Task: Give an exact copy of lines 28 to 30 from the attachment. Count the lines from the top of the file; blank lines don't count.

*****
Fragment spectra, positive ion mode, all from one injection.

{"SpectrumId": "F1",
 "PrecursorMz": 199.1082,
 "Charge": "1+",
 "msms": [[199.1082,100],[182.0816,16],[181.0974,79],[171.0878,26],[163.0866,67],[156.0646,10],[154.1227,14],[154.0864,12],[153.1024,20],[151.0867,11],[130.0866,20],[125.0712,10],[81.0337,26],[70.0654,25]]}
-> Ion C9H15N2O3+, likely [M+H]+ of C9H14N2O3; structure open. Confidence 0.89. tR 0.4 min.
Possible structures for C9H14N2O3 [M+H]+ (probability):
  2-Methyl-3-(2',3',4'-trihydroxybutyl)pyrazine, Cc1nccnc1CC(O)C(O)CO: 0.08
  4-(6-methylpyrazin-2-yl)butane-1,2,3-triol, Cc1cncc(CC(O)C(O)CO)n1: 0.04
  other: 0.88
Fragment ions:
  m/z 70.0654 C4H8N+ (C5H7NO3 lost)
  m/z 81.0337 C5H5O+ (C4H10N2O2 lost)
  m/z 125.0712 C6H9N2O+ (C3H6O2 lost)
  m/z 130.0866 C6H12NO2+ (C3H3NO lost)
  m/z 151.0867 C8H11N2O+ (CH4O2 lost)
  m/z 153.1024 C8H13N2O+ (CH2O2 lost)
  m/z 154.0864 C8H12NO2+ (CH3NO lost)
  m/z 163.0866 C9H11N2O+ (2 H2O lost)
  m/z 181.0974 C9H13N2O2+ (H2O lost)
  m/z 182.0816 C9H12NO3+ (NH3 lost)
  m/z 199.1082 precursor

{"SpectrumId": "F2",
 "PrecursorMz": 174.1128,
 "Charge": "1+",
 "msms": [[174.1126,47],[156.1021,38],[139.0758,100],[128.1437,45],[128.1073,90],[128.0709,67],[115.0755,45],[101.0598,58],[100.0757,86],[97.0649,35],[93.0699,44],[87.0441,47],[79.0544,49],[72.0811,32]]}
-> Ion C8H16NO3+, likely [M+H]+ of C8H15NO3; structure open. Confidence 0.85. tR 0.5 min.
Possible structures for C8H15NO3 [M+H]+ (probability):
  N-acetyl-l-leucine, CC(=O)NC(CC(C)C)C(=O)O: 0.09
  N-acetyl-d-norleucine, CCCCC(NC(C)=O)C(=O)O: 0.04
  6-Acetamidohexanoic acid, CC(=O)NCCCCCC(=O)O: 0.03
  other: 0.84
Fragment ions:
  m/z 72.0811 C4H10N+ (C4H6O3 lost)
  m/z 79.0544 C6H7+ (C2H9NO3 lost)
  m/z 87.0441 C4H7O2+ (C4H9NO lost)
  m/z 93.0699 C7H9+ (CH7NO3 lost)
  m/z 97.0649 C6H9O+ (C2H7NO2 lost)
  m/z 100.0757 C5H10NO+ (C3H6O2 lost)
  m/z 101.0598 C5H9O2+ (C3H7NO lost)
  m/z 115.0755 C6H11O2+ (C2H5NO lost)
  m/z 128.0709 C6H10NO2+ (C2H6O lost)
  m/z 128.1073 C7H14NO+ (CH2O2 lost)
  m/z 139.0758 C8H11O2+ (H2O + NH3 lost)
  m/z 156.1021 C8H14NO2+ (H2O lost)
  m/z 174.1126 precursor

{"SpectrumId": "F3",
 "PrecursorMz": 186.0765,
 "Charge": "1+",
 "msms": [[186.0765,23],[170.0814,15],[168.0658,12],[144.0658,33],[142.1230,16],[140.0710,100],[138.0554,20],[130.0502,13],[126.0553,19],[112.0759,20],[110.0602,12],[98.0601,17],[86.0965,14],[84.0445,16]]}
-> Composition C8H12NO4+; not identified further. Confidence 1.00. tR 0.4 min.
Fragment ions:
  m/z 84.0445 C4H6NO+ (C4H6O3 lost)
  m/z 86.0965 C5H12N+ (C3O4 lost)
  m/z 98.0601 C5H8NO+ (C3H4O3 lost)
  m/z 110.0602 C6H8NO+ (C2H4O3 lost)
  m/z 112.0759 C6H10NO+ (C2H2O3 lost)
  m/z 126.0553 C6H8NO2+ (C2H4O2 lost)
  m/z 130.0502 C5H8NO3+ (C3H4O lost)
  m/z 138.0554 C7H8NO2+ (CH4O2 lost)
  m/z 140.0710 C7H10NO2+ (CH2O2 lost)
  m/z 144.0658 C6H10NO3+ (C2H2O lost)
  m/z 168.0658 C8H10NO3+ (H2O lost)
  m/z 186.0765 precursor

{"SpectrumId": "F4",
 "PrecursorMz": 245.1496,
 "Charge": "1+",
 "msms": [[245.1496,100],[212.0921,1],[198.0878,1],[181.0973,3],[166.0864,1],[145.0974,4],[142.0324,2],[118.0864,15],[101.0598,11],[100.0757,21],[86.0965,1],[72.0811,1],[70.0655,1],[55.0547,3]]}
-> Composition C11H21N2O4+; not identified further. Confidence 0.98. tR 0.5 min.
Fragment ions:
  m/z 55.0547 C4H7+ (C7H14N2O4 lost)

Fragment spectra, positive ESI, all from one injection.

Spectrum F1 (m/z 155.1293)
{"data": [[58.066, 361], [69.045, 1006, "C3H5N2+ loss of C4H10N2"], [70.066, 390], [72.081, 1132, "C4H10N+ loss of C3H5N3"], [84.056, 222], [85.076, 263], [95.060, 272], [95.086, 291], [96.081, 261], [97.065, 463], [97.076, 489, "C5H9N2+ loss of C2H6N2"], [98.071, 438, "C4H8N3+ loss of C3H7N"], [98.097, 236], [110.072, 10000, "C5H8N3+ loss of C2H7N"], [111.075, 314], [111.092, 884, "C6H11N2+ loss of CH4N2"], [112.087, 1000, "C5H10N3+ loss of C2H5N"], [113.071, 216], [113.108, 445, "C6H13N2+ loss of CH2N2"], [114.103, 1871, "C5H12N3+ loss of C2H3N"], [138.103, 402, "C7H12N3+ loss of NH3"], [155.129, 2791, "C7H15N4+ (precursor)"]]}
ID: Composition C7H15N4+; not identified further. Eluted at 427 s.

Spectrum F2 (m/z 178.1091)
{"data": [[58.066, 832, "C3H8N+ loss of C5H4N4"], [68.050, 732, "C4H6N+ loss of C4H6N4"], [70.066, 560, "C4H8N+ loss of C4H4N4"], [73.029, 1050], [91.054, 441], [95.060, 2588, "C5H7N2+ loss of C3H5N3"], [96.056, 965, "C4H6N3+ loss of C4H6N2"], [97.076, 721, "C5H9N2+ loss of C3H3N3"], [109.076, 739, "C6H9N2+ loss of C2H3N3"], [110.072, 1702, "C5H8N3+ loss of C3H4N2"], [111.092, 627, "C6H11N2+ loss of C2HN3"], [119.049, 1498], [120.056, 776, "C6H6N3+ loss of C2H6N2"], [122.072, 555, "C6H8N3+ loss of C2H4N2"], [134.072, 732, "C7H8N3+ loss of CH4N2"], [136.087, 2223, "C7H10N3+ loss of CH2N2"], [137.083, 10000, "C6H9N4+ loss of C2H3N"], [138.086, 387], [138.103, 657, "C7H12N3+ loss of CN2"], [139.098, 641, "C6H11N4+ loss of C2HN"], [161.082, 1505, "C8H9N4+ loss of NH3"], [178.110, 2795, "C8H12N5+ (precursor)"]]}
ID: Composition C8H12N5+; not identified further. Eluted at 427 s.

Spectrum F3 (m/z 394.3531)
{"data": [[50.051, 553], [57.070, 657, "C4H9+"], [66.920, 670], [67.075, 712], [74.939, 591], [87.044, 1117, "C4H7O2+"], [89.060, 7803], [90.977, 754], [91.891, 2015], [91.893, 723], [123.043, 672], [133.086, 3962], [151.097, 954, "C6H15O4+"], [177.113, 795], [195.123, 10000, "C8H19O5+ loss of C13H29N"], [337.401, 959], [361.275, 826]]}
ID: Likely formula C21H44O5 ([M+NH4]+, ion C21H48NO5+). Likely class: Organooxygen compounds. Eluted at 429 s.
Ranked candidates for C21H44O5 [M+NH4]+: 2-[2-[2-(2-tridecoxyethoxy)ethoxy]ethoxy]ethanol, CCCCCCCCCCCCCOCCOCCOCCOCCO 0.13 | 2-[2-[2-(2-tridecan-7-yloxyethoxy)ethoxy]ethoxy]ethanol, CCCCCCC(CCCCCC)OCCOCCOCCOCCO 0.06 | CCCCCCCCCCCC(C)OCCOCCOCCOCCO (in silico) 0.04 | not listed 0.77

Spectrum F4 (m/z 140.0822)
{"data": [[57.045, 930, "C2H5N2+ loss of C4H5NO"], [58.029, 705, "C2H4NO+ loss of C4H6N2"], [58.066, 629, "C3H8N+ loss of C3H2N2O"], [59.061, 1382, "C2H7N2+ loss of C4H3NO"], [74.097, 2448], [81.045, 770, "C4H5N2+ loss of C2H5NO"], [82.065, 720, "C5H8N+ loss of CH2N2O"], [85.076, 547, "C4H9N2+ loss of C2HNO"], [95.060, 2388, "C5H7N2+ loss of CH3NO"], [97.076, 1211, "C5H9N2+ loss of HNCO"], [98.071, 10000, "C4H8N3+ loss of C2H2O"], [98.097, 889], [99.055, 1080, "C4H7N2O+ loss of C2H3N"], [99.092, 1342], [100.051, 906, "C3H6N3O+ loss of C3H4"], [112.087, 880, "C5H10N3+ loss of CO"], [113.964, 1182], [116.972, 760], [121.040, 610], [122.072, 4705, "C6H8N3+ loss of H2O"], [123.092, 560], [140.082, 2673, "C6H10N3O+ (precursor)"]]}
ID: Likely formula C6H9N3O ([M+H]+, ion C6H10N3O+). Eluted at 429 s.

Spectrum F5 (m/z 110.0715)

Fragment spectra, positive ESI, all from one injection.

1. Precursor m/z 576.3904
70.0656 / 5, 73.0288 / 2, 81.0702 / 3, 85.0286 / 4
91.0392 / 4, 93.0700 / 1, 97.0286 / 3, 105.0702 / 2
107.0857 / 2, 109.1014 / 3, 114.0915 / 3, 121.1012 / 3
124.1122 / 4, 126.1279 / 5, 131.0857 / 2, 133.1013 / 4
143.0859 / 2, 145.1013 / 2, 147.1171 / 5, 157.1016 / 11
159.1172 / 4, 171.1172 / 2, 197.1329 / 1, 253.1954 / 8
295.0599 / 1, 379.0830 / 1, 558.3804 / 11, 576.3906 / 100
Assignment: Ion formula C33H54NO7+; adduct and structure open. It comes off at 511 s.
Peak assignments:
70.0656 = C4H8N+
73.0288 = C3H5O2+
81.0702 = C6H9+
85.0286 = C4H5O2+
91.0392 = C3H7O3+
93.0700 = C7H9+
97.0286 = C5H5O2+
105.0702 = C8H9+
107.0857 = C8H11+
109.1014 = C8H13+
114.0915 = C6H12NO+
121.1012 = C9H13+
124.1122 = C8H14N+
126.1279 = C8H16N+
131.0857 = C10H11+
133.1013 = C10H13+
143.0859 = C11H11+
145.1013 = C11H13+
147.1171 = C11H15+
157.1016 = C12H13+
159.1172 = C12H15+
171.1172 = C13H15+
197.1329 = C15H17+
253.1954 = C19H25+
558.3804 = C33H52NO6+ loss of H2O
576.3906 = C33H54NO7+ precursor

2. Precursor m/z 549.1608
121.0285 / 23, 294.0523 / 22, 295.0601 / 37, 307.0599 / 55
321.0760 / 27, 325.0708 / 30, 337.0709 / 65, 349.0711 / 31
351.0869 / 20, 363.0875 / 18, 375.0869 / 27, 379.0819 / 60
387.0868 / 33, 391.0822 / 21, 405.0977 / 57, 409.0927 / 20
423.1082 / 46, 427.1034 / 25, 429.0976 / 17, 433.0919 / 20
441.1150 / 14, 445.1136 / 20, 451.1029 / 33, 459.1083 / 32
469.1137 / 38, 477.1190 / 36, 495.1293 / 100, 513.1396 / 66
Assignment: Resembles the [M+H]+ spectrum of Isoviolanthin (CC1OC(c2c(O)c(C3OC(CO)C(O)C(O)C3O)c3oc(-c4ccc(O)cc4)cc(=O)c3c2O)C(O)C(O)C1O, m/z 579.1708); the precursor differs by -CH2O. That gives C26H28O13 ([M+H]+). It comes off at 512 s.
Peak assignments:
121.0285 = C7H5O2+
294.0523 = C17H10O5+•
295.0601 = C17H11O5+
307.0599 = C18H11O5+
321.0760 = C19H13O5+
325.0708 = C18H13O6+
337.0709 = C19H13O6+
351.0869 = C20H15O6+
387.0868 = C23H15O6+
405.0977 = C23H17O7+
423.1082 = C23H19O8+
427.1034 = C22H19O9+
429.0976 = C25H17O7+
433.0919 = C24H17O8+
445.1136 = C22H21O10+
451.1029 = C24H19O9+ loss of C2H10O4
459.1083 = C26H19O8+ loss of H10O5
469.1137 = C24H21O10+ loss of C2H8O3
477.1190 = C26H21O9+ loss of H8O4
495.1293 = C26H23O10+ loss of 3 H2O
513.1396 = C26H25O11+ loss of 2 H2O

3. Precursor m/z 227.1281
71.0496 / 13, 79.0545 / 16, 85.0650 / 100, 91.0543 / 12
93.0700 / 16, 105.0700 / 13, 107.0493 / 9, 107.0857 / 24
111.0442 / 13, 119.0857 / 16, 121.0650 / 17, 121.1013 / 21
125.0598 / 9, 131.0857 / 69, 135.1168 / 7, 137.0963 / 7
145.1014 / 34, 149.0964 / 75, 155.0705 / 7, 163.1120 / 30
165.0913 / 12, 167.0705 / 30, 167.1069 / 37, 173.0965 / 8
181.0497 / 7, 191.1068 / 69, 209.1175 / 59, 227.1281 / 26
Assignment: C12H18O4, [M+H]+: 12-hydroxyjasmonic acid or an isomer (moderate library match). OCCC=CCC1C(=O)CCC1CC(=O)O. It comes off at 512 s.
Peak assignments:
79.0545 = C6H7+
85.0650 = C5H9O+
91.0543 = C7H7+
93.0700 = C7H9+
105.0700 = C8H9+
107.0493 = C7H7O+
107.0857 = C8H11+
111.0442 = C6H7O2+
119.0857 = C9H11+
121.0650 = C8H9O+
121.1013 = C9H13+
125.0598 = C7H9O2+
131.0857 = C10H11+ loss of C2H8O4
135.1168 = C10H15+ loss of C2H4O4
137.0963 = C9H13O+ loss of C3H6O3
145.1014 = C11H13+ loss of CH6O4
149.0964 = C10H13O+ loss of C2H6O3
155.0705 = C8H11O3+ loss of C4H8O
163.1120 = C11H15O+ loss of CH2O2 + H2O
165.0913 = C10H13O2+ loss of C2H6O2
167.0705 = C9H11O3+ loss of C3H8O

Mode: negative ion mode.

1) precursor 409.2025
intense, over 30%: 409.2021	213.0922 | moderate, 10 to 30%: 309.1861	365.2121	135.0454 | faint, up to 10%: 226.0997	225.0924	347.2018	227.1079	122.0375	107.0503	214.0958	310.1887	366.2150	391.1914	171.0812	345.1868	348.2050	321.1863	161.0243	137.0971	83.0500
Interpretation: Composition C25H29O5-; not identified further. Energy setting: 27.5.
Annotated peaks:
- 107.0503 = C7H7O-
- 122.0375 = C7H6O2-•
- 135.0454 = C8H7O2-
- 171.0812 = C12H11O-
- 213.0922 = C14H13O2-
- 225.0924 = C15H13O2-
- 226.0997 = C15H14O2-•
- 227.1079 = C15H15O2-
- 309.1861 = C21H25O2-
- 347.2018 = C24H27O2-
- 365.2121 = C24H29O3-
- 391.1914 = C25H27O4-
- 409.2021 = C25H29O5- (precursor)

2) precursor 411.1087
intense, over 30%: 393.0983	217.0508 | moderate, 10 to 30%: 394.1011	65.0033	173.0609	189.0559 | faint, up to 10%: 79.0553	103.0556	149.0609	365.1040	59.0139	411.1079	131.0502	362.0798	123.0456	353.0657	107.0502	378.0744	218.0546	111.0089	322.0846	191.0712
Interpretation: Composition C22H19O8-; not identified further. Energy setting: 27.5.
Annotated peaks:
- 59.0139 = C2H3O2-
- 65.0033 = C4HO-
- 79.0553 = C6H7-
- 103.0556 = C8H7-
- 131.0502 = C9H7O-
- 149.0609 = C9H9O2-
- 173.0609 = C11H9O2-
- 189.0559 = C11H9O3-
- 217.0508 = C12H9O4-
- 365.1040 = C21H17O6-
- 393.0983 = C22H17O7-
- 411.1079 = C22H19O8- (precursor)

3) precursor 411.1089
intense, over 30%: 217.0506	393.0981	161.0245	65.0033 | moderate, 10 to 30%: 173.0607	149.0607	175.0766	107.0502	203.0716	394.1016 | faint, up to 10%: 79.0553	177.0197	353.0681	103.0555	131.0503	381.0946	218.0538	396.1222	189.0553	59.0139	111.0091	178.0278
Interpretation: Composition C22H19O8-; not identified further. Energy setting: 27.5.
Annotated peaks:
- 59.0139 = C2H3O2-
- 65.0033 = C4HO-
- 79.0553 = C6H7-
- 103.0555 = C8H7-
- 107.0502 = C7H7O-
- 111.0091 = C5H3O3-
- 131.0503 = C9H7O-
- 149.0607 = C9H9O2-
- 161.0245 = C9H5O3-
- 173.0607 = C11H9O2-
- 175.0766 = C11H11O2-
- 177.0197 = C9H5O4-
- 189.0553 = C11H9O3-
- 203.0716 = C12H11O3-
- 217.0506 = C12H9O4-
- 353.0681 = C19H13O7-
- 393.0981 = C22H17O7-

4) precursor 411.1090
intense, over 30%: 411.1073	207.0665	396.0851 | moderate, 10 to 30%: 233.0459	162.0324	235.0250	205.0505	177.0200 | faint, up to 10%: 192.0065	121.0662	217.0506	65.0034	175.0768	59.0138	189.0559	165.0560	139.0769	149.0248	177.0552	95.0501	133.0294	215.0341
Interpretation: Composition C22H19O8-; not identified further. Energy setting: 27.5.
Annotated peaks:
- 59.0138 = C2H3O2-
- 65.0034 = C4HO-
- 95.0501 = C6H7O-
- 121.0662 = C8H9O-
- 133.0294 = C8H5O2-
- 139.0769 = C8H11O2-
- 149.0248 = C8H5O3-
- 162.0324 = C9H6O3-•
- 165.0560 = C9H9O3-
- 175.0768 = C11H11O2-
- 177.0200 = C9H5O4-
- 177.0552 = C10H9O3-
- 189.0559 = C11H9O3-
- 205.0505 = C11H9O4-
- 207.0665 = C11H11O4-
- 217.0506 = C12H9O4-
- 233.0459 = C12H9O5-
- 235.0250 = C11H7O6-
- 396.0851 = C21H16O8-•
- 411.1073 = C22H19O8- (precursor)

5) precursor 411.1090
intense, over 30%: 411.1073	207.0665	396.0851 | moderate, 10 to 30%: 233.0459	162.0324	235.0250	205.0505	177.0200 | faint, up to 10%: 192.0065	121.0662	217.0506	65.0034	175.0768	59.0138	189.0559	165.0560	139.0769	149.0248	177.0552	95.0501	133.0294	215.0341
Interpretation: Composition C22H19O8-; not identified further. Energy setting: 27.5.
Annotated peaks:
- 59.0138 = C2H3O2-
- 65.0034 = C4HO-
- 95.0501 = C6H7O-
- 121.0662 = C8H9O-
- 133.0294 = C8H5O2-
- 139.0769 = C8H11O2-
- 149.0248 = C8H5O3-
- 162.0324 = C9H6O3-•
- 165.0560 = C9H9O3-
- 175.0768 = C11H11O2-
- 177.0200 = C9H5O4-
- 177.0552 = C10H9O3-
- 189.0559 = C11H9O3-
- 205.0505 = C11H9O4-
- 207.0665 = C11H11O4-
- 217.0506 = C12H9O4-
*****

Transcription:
Possible structures for C8H15NO3 [M+H]+ (probability):
  N-acetyl-l-leucine, CC(=O)NC(CC(C)C)C(=O)O: 0.09
  N-acetyl-d-norleucine, CCCCC(NC(C)=O)C(=O)O: 0.04